Recently I was checking out the results of the Goodreads 2015 choice awards and something caught my attention. In the category of Young Adult Fiction there was something a bit ‘samey’ about the books on show. On closer investigation eight of twenty books had mental illness/suicide centric to the plot. In short- If you are a fictional character in the Goodreads Choice YA Awards there is about 40% chance you are mentally ill.
One part of me chirrups: “This surely must mean young people are more accepting !”. But then the cynic in me groans that this of course depends heavily on how accurate the portrayal of mental illness is in the books. I’ve read stories where the serial killers are mentally ill and it is just a plot device to make them appear all the more threatening- like mental illness is an exotic spice to throw into an otherwise unappetising dish. These young adult titles aren’t like that though. The mentally ill characters are the ‘goodies’ of the tale; the protagonists, the much loved family members. So are we now seeing mental illness as an appealing character trait? If so there are many who haven’t heard the news.
I think we need to talk about the very real threat of mental illness becoming ‘cool’ amongst young people. We are getting there with raising awareness of the problem but we should also bear in mind how we could put more effort into profiling a solution. Wellbeing. Looking after yourself, positive thinking, healthy lifestyles. They don’t ‘stop’ mental illness striking but they can give you stronger armour against it. Alas, teens who make sure they get enough sleep and have a good work-life balance do not make very interesting narratives to follow; but perhaps the amount of mental illness in these titles indicate we have a problem emerging.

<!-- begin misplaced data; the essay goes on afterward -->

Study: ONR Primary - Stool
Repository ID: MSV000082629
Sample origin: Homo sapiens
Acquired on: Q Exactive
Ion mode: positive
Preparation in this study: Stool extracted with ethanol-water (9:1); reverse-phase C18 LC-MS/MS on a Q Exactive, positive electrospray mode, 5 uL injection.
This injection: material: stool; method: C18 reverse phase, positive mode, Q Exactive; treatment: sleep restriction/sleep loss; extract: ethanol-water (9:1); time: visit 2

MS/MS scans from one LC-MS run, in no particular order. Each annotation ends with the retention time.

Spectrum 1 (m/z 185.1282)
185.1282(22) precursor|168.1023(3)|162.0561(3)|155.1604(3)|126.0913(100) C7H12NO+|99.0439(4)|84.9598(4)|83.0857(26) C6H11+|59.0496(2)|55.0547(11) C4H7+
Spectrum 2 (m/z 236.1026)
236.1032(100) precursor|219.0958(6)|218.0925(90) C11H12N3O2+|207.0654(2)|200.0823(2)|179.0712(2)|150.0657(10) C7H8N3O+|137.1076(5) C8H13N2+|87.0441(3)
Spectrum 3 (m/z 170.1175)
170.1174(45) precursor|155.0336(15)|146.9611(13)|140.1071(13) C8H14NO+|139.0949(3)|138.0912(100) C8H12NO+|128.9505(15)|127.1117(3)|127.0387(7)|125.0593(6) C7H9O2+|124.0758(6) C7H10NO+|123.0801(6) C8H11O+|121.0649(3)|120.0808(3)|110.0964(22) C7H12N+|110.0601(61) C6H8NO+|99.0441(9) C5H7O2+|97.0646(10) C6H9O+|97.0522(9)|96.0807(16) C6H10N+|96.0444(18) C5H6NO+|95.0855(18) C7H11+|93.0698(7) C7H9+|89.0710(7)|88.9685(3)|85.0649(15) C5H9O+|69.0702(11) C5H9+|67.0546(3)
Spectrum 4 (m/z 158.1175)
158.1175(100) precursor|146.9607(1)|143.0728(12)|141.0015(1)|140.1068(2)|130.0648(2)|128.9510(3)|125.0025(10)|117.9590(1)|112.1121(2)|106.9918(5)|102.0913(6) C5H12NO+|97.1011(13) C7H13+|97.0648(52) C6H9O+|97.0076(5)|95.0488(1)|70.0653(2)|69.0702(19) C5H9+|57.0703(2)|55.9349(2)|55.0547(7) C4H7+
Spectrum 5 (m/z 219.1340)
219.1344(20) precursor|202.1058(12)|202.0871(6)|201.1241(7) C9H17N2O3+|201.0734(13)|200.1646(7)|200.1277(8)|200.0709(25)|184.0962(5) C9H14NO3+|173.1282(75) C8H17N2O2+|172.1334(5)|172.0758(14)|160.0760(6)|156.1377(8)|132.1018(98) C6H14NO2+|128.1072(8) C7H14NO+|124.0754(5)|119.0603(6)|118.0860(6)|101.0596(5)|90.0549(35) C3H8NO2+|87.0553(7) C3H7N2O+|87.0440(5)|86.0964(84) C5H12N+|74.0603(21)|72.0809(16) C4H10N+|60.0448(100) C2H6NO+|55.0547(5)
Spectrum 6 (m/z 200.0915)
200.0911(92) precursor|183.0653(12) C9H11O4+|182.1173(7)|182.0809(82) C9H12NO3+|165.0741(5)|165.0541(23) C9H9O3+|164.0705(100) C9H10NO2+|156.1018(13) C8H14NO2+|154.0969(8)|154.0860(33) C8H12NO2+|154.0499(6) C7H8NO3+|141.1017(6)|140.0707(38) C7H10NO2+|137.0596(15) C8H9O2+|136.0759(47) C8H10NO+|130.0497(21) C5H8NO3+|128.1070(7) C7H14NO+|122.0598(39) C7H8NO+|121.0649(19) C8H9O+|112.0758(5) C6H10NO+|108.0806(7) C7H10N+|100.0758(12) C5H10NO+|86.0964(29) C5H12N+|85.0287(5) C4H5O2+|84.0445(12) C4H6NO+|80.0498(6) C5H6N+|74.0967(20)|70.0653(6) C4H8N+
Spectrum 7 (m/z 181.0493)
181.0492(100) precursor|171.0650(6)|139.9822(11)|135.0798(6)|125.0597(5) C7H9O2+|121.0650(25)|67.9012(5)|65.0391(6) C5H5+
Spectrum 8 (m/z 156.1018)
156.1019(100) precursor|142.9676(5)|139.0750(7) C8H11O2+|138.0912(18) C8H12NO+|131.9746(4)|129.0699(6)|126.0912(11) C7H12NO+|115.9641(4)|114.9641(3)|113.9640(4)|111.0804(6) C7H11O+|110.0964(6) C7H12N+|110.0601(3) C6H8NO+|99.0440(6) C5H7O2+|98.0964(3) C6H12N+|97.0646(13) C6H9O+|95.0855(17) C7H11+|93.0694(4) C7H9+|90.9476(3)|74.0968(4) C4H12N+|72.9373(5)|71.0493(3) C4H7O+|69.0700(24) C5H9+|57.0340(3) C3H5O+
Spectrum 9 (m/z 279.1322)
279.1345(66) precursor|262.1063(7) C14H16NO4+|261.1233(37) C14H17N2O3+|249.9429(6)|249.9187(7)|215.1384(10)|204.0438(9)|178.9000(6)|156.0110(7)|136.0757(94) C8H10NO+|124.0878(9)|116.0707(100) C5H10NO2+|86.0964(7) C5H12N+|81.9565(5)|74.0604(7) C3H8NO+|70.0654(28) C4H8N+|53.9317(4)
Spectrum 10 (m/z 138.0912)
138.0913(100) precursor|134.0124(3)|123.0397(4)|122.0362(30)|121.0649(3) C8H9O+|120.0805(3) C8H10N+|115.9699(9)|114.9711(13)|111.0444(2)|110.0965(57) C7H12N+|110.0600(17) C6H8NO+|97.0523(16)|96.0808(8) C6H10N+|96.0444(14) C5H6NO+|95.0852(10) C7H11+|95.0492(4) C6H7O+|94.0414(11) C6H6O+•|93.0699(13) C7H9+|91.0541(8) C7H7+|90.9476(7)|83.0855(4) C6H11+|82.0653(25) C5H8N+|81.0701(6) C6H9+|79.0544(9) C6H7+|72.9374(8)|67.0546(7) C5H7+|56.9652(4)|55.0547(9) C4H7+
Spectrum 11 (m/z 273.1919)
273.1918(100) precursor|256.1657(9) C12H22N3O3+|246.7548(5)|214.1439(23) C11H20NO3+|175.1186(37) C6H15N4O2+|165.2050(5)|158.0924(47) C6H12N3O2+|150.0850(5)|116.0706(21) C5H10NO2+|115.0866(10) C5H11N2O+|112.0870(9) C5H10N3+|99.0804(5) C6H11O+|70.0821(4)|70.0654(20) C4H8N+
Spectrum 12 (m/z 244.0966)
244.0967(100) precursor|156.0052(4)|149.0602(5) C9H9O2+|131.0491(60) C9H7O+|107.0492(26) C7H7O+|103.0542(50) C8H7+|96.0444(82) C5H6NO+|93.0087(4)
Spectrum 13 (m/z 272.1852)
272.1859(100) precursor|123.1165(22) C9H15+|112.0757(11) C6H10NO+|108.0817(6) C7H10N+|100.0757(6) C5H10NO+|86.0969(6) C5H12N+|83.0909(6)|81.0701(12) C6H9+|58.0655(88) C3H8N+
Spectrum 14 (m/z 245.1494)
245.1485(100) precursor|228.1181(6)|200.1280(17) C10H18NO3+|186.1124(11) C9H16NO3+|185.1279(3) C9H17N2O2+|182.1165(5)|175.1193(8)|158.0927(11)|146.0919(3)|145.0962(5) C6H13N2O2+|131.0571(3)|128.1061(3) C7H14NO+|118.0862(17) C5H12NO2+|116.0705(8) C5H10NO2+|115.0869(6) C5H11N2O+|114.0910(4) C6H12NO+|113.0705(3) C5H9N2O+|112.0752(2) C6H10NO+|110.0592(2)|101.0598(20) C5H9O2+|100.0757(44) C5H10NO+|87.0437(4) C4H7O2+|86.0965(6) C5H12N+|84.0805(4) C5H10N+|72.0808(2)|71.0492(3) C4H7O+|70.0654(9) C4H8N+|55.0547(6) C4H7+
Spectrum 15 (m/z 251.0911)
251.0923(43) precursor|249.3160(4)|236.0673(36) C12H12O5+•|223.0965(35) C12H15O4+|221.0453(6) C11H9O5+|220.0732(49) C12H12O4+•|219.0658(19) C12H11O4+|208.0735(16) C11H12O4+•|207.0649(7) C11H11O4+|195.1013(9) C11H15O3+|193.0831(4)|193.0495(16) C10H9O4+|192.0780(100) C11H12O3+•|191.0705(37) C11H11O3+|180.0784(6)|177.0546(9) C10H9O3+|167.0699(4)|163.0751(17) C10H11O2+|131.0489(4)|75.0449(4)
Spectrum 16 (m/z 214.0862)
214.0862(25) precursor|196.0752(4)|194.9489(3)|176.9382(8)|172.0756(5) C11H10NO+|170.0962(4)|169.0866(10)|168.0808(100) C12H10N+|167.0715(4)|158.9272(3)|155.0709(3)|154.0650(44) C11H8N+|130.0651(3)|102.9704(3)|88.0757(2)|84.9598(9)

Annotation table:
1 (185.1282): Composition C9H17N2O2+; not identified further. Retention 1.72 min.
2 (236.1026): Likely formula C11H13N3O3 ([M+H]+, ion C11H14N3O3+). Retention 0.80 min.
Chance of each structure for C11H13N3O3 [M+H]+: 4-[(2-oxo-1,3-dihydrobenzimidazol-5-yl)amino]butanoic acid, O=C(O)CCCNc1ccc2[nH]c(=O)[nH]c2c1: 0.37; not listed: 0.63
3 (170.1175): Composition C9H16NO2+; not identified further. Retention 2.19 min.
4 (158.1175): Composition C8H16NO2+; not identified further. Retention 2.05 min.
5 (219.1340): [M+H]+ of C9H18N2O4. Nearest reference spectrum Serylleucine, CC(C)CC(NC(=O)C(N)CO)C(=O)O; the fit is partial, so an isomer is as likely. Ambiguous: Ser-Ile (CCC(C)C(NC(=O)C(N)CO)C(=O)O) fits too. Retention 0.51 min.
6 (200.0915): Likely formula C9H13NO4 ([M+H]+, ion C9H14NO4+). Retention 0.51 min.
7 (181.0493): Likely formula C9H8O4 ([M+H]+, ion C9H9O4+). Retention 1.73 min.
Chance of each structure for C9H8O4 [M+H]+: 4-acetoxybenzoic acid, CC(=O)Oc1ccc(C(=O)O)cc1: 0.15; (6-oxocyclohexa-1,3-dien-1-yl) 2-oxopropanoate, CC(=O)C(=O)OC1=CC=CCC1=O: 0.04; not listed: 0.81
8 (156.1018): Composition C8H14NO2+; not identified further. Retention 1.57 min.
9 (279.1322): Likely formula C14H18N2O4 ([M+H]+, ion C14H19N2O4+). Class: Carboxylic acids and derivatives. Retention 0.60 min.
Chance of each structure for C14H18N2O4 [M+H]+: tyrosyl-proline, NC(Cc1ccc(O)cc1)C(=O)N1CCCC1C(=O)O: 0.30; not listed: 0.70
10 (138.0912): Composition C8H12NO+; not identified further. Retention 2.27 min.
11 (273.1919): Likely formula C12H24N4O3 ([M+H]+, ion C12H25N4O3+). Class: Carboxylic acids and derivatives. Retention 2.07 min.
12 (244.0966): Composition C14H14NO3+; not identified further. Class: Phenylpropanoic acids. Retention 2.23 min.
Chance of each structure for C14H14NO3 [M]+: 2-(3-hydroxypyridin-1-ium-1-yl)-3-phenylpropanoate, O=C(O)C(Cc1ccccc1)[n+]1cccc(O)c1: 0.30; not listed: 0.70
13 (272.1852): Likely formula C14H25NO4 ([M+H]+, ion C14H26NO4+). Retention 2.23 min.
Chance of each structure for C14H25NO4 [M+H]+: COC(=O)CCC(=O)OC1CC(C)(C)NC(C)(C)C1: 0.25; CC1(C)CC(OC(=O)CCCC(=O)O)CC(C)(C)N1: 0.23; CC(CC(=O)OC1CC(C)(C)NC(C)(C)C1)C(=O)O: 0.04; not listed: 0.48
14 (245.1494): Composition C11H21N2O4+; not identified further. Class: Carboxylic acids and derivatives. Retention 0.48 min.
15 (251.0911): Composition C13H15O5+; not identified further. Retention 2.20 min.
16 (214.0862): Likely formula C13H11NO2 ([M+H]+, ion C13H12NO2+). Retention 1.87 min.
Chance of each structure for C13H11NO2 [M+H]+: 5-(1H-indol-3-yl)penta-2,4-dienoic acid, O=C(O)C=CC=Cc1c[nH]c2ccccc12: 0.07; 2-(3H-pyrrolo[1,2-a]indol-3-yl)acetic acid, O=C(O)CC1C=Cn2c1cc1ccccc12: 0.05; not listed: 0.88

I know of schools that have a self harm epidemic on their hands; where young people are injuring themselves for means other than their own emotional release. In some classes it spreads through friendship groups as a trend or a badge of honour. It’s risky for all involved and it’s often the people that leave their wounds hidden behind jumpers and their mouths shut that need to be reached out to the most. What we don’t know is whether these books are so popular because teenagers are idolising mental illness or because, perhaps more worryingly, they see themselves in the ill characters.
Are characters with mental illness deeper and more mysterious than ones without? In the real world I don’t think this could be further from the truth. There is nothing ‘mysterious’ about me sobbing, or ‘deep’ about medication knocking me out every night. I haven’t read the books so cannot critique the portrayals but the prevalence of mental illness in the list struck me. It can’t be coincidence. Is it awareness or glorification? Where is the line between the two? Does mental illness guarantee a juicy plotline?
If you are interested in reading a book with an accurate portrayal of living with a mental health condition I would fully recommend Holly Bourne’s ‘Am I Normal Yet?’. It is to date the best book I have been able to find showing what it is really like to live with OCD. I’m hoping to read the eight books on the list to see if I can work out why ugly mental illness might be so popular.